Contextual Flexibility: Reassessing the Effects of Prey Size and Status on Prey Restraint Behaviour of Macrostomate Snakes


Rita S. Mehta, Section of Evolution and Ecology, University of California, Storer Hall, One Shields Ave, Davis, CA 95616, USA.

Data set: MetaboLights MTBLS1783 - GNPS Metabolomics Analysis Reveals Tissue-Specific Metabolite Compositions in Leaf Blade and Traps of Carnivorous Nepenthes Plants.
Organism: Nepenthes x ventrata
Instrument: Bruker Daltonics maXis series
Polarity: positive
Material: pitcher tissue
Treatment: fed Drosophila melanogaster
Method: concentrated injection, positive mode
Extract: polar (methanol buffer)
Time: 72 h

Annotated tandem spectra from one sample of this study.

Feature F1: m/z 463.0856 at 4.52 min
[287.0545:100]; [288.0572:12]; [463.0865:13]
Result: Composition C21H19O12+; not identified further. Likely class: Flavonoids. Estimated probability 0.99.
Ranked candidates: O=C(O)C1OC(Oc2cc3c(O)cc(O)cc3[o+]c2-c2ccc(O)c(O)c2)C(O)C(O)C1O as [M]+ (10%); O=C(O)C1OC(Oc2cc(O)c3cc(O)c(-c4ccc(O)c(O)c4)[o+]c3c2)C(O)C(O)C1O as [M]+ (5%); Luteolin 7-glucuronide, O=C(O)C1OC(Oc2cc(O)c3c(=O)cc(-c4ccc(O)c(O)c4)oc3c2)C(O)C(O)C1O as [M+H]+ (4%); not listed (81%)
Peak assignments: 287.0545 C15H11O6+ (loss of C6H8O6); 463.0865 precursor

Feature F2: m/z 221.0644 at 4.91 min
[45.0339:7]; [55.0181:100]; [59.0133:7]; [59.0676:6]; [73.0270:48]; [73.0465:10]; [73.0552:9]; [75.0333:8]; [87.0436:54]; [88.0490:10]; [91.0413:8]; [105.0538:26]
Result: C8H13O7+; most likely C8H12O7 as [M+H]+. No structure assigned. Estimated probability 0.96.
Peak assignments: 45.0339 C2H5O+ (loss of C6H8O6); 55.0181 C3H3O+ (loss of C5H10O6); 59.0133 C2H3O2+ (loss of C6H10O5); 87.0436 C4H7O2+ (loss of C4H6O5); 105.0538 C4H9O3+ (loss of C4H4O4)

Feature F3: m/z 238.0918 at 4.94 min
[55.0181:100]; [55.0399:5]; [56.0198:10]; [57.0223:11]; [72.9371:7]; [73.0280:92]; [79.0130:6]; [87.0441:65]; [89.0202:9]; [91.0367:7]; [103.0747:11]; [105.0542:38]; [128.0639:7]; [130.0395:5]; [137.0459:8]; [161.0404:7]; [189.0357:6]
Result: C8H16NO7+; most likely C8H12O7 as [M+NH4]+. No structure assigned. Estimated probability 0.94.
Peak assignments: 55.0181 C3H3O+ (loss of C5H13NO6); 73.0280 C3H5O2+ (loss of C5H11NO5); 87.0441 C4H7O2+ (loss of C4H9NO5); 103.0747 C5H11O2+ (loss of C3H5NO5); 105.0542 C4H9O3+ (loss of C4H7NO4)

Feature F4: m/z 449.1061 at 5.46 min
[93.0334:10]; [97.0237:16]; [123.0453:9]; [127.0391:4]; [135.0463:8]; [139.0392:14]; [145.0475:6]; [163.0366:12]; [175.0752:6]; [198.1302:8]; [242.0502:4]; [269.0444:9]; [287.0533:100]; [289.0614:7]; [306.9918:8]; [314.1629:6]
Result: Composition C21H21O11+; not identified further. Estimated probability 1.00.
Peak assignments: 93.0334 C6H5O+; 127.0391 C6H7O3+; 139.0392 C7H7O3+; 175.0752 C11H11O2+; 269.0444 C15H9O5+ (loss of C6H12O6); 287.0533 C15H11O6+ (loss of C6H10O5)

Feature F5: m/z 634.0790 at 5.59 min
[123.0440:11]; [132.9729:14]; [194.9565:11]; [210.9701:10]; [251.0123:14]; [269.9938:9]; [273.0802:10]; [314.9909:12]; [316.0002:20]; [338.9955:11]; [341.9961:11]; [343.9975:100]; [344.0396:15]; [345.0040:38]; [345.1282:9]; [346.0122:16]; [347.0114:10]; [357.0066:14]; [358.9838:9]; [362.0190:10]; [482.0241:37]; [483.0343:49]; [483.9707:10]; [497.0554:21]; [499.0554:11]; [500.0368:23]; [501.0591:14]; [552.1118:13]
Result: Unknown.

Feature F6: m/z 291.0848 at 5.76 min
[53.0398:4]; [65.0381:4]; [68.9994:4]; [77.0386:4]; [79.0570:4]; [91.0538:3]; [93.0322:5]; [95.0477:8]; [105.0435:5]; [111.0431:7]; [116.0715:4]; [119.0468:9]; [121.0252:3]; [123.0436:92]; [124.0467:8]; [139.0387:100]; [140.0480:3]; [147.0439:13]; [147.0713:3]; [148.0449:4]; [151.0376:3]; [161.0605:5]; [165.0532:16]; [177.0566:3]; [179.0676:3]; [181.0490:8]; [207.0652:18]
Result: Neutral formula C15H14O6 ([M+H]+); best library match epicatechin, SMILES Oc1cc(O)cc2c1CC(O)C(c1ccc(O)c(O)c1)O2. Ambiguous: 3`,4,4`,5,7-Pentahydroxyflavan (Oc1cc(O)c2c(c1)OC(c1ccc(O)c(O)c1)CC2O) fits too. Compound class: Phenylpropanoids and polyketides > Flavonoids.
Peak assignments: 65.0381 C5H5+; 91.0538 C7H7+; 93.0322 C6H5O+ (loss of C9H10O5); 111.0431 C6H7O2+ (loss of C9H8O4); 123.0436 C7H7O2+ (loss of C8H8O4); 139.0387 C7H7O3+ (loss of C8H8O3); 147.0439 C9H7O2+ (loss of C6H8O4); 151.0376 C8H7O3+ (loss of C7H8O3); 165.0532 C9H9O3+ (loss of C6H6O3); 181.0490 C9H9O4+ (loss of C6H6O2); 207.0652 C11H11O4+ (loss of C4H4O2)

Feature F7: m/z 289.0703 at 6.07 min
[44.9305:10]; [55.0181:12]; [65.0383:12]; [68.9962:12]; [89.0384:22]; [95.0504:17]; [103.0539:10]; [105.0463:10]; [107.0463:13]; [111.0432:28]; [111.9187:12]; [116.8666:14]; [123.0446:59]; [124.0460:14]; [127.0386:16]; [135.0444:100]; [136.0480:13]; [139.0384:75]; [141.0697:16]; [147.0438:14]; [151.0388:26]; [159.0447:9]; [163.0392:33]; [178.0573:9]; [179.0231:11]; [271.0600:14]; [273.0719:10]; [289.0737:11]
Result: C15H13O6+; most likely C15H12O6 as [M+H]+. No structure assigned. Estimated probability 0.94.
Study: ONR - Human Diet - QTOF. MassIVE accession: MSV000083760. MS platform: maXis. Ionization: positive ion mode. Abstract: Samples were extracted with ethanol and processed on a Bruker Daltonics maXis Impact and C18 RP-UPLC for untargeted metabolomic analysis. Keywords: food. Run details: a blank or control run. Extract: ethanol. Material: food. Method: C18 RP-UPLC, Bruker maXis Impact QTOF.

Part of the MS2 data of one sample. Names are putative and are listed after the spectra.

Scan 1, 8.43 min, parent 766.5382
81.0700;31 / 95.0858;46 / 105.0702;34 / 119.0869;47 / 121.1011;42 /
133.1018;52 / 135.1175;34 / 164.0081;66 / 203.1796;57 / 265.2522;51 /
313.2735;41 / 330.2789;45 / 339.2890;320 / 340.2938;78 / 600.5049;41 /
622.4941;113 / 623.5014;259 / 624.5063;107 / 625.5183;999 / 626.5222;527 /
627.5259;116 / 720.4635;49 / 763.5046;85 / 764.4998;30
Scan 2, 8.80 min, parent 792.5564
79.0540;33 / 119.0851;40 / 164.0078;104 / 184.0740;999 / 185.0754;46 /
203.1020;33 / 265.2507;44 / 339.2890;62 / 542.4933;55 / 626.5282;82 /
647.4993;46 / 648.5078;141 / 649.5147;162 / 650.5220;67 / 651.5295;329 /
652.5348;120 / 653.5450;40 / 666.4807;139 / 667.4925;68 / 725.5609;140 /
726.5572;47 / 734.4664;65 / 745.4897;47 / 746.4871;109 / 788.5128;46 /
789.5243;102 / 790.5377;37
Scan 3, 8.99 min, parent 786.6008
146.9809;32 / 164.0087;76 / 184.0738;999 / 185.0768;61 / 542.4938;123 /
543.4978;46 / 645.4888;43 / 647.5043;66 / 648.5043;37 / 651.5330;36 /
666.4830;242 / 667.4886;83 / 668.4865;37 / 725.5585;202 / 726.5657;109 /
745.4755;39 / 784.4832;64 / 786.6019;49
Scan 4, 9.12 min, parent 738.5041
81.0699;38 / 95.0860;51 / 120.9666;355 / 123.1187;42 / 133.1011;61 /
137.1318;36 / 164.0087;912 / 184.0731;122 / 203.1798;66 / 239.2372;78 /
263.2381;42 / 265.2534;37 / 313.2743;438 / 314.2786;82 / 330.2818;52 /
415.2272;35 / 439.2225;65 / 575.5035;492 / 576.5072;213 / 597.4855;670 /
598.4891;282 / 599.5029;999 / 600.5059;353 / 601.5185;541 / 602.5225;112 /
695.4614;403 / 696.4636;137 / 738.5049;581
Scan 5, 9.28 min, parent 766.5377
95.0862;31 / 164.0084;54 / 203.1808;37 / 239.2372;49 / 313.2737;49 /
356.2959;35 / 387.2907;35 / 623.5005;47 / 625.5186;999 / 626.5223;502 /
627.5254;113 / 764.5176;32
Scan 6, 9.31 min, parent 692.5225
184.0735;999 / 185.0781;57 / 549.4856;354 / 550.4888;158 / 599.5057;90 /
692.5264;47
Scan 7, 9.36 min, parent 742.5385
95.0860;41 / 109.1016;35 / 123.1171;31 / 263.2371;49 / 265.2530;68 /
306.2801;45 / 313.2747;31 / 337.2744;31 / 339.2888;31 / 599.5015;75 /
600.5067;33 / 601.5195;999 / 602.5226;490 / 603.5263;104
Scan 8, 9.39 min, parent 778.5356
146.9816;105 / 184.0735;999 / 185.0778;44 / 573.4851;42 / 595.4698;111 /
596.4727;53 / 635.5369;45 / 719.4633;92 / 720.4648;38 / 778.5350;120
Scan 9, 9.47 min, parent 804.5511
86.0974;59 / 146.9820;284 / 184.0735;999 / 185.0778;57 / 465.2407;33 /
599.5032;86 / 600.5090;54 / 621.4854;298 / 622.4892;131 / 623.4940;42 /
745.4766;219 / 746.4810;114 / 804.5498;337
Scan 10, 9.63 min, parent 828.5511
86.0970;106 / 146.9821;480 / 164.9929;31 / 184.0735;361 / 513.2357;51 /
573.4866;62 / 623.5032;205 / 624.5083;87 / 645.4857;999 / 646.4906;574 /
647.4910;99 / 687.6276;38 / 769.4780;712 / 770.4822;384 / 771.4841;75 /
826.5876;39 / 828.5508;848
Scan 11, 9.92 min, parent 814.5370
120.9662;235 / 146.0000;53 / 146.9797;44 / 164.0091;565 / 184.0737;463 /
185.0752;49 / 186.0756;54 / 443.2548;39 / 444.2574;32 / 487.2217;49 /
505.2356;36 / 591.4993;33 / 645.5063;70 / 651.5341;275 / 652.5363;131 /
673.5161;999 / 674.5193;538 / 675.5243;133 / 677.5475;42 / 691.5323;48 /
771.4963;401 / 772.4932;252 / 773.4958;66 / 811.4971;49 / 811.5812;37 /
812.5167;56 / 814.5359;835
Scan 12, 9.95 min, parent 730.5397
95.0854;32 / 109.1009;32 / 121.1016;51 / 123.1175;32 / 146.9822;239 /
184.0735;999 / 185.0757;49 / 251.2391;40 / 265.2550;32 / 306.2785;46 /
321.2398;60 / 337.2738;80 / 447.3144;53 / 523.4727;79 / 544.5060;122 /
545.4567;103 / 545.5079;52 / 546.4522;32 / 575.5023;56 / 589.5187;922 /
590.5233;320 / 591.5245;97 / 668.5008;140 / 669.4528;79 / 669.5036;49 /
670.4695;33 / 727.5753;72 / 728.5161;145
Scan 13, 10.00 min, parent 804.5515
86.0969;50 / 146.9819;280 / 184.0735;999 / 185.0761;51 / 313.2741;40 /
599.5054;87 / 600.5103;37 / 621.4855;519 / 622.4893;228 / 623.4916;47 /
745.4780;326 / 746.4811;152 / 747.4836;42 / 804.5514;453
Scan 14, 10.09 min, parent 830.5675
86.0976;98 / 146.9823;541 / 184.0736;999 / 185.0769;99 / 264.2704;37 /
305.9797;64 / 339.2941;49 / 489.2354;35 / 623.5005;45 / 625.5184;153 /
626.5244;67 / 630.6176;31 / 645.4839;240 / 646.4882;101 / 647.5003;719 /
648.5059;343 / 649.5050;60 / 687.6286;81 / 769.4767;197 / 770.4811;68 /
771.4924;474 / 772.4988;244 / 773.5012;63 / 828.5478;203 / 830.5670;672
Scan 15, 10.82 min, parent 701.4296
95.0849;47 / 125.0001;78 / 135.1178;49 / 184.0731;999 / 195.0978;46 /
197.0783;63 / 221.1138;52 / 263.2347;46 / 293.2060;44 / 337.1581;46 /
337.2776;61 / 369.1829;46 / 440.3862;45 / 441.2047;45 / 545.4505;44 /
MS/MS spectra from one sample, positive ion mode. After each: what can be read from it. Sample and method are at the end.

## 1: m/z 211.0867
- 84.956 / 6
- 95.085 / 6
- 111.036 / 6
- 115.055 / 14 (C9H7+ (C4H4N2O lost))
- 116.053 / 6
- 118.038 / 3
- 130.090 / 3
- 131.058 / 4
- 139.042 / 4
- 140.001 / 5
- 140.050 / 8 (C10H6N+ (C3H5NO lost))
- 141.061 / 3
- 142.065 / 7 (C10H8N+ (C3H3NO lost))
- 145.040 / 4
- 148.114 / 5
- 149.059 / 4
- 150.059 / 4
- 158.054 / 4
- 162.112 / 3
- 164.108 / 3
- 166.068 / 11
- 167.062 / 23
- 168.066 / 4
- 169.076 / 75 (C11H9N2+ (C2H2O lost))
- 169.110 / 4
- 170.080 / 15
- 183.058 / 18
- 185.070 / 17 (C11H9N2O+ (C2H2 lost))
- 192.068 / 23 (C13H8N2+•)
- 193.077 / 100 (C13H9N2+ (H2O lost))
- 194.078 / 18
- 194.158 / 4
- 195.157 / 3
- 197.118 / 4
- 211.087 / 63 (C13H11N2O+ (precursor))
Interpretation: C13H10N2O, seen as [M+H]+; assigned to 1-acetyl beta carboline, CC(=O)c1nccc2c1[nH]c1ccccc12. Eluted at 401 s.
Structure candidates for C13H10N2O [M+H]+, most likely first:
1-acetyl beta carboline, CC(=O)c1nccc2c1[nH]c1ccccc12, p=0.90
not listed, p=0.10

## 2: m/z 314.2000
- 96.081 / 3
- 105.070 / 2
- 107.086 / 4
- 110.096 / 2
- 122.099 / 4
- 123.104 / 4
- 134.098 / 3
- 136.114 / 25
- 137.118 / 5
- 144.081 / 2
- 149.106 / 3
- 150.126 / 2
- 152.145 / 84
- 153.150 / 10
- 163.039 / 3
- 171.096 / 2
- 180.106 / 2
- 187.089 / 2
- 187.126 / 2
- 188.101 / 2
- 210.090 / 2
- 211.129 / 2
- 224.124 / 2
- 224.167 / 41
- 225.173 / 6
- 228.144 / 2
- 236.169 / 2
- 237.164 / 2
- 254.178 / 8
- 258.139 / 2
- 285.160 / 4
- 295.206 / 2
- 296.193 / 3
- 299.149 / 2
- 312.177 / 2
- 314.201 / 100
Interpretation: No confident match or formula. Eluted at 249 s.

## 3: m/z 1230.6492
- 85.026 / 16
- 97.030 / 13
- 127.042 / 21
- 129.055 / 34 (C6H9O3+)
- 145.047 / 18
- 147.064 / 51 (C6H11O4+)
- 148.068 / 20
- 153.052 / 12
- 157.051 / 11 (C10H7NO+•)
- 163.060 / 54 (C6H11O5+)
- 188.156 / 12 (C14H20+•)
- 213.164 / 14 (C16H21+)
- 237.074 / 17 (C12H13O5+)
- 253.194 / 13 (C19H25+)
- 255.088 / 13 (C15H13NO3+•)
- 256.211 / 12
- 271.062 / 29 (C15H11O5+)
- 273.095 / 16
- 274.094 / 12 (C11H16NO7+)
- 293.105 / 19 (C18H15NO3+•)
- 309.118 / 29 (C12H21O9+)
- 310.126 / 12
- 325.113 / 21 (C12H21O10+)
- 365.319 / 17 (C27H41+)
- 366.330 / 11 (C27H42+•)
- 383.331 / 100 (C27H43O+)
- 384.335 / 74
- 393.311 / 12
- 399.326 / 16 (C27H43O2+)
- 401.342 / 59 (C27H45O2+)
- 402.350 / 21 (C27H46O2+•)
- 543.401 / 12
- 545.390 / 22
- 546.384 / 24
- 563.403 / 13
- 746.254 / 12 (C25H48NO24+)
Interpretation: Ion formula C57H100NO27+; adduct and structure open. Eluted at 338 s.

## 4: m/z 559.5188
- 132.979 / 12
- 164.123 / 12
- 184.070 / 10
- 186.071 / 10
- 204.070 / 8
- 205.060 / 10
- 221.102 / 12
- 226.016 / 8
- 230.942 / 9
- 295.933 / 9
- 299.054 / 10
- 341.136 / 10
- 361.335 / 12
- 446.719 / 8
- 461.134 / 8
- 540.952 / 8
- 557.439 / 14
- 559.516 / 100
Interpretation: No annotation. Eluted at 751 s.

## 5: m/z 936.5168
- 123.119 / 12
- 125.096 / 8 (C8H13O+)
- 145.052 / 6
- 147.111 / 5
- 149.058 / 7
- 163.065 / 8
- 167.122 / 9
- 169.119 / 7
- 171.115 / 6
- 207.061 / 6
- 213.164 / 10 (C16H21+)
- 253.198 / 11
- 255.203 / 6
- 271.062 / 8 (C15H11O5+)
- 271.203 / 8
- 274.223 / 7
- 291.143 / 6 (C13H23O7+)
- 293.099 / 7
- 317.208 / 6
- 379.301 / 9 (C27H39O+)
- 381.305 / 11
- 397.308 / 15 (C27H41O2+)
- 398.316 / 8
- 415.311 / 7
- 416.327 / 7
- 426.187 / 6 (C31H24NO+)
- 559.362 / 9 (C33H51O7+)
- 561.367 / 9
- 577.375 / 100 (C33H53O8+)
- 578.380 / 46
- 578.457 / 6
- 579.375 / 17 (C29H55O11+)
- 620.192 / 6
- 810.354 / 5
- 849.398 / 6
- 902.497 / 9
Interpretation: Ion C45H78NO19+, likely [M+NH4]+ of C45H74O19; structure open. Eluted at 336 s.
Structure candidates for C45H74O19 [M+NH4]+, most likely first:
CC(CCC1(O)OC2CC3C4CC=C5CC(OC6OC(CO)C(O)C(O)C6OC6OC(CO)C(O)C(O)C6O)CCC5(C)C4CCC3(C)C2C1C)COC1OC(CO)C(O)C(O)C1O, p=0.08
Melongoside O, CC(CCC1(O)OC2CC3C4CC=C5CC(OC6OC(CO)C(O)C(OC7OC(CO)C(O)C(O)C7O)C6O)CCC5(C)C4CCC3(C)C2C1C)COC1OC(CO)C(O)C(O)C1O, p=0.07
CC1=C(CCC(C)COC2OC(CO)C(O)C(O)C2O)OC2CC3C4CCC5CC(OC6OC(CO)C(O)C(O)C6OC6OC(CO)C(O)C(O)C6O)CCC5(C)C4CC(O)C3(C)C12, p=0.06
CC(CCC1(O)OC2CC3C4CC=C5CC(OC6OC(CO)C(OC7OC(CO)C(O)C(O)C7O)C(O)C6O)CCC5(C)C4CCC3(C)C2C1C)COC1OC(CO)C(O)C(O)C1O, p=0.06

Contextual flexibility in prey restraint behaviour has been documented in advanced snakes (Colubroidea), but the degree of flexibility for earlier snake lineages has been largely unstudied. We document the prey restraint behaviour of five snake species belonging to three early macrostomate lineages: Loxocemidae, Erycinae and Boidae. Species from these lineages were chosen for this study because they utilize similar prey resources but exhibit different ecological habits that may have important consequences on prey restraint behaviour. Snakes (n = 27) were studied in a systematic experimental design assessing the effects of mouse size (small and large) and status (live and dead) across a total of 216 feeding trials. Loxocemus and Erycine snakes were highly flexible in their prey restraint behaviour patterns and these varied across prey category. Individuals of Boa constrictor exhibited very little contextual flexibility in feeding behaviour, confirming earlier reports. Flexibility in prey restraint behaviour corresponded with loop application pattern, whether the snake bent laterally or ventrally when forming a loop around prey. Our study is the first to show that early macrostomate snakes exhibit flexible prey restraint behaviours. Thus, our results suggest that flexibility in predatory behaviour may be more widespread across snake taxa than previously thought and we offer hypotheses for the observed interspecific differences in snake feeding behaviour.